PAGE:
The two books I'm writing about today have nothing in common other than the fact that I was reading them at the same time. I had such different reactions to these books and the experience really sort of 'highlighted' my tastes.
Daphne: A Novelby Justine Picardie was the darling of the British book bloggers some time ago and I waiting for US publication, then paperback publication to finally find out why. The wait was worth it! I'm a little, okay a lot, embarrassed to say that I've never read Daphne du Maurier's work, the person this novel is based on. But to tell you the truth, that didn't really matter at all, when it came to enjoying this book. I mean, I think if I'd read Rebecca (I know the story, just haven't actually read it!) I would have gotten more out of it, but it was a very compelling story nonetheless. The story goes back and forth between three characters. Daphne herself is living a solitary life, researching the life of Branwell Bronte as her marriage is seemingly coming apart. Branwell Bronte scholar J.A. Symington is disgraced, and fielding letters from du Maurier requesting information about Bronte. The present day character is a female graduate student who is keeping her fascination with du Maurier and the link she has discovered with Symington a secret from her much older and distant husband.
Let us cut now to the other novel I was reading, The Ivy Treeby Mary Stewart. You might or might not remember my first experience with Mary Stewart. It was a good one and I expected nothing less with The Ivy Tree. Well, this is one of those times that I disagree with everyone else on Amazon who adored this book. The story sounded good; a young woman from Canada is minding her own business in England when a man comes upon her and declares her the dead ringer for his cousin, long thought to be dead. His cousin who apparently is entitled to the inheritance he is hoping for himself. Thus begins this tale of mystery and deceit. It would be an understatement to say I did not enjoy this very much. I am not a huge fan of looooong stretches of dialogue in books. This book, I felt, had the following structure. Long stretch of dialogue between young woman and one other character;loooong description of place and of the countryside; repeat. And the big twist? It wasn't hard to figure out.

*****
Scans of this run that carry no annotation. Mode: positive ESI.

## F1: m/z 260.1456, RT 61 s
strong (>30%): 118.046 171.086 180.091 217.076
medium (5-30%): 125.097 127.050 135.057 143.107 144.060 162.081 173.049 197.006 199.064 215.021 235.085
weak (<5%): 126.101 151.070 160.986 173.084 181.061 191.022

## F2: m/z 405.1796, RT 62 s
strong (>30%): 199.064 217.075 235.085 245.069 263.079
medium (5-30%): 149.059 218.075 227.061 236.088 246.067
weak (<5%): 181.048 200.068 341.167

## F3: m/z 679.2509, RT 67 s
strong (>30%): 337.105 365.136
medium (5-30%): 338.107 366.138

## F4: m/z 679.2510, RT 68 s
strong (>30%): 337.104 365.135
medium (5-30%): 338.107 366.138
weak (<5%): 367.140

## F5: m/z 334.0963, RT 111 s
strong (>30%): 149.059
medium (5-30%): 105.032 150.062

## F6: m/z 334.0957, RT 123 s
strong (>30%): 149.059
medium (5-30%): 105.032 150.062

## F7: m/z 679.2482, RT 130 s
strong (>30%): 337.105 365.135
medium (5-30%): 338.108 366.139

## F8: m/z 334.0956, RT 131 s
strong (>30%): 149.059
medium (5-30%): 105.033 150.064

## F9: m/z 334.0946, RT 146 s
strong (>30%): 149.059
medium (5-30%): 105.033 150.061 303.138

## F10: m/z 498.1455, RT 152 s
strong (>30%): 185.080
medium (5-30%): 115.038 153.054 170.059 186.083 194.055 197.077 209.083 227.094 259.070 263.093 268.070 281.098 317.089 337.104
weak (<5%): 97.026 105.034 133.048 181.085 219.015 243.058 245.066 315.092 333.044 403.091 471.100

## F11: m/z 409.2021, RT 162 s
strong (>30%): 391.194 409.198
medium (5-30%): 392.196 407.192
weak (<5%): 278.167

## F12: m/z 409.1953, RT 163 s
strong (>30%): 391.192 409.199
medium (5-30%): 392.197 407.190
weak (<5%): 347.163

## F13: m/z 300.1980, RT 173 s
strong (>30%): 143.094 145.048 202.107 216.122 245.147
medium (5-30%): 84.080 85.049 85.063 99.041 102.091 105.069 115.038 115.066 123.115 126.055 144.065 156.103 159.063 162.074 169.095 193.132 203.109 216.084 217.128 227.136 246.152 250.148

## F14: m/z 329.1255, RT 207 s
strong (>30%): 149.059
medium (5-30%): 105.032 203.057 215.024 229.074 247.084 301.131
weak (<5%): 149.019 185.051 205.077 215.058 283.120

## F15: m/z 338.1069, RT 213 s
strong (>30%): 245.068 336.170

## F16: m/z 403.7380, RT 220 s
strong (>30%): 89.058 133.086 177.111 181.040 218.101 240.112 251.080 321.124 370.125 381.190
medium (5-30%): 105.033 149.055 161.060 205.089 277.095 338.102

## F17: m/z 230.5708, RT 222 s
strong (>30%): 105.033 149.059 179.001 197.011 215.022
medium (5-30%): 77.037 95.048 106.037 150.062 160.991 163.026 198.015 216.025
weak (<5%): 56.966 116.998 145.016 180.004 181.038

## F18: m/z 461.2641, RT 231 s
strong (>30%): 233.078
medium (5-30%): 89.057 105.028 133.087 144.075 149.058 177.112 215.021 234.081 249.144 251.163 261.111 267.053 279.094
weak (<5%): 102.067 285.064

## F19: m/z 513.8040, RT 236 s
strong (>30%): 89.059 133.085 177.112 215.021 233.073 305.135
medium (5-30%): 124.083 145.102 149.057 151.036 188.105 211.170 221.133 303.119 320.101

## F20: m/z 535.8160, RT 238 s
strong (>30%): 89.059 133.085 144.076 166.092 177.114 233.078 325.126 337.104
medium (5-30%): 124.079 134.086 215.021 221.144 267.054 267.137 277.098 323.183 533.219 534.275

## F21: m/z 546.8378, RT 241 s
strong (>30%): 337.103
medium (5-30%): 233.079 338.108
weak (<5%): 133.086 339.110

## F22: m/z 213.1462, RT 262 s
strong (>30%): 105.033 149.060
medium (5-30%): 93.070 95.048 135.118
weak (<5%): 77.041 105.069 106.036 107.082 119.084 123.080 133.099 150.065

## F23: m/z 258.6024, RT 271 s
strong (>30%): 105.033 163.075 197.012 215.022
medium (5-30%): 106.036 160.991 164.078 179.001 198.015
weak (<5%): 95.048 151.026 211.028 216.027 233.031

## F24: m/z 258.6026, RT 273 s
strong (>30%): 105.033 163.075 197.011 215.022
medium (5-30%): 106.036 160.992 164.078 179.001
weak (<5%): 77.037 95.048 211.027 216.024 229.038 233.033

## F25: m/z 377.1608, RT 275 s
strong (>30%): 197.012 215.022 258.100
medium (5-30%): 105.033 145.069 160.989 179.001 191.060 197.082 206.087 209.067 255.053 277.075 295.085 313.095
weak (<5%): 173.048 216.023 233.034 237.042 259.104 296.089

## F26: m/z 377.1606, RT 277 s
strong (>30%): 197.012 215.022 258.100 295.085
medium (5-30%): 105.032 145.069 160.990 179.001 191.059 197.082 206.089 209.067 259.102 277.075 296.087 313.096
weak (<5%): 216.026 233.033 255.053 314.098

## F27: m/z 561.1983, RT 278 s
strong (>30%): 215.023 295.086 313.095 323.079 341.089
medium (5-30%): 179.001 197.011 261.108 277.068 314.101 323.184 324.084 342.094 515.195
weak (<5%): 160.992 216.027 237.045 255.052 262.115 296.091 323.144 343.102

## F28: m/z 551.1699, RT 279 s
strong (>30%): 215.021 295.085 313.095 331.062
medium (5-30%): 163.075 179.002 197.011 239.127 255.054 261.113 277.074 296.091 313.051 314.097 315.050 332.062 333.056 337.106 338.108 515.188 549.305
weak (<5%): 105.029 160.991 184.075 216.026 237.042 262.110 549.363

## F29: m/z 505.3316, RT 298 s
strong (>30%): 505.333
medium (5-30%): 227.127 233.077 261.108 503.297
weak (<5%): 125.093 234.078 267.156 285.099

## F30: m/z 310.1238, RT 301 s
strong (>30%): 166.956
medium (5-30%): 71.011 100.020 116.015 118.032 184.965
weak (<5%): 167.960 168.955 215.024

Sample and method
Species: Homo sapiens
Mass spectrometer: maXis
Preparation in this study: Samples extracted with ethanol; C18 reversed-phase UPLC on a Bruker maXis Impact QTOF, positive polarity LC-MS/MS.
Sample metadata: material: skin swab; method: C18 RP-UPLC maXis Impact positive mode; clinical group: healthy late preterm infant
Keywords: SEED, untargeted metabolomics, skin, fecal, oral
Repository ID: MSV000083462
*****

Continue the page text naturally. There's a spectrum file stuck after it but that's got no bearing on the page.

So when the dialogue laden The Ivy Tree was juxtaposed with Daphne it was so easy to understand why I enjoyed Daphne so much more. Yes, there is of course dialogue, and yes, the characters go places and do things, but Daphne was a much more cerebrally driven novel. It's all about what everyone is thinking, not what they are saying. Apparently, I like that more. But for the record, I haven't given up on Mary Stewart.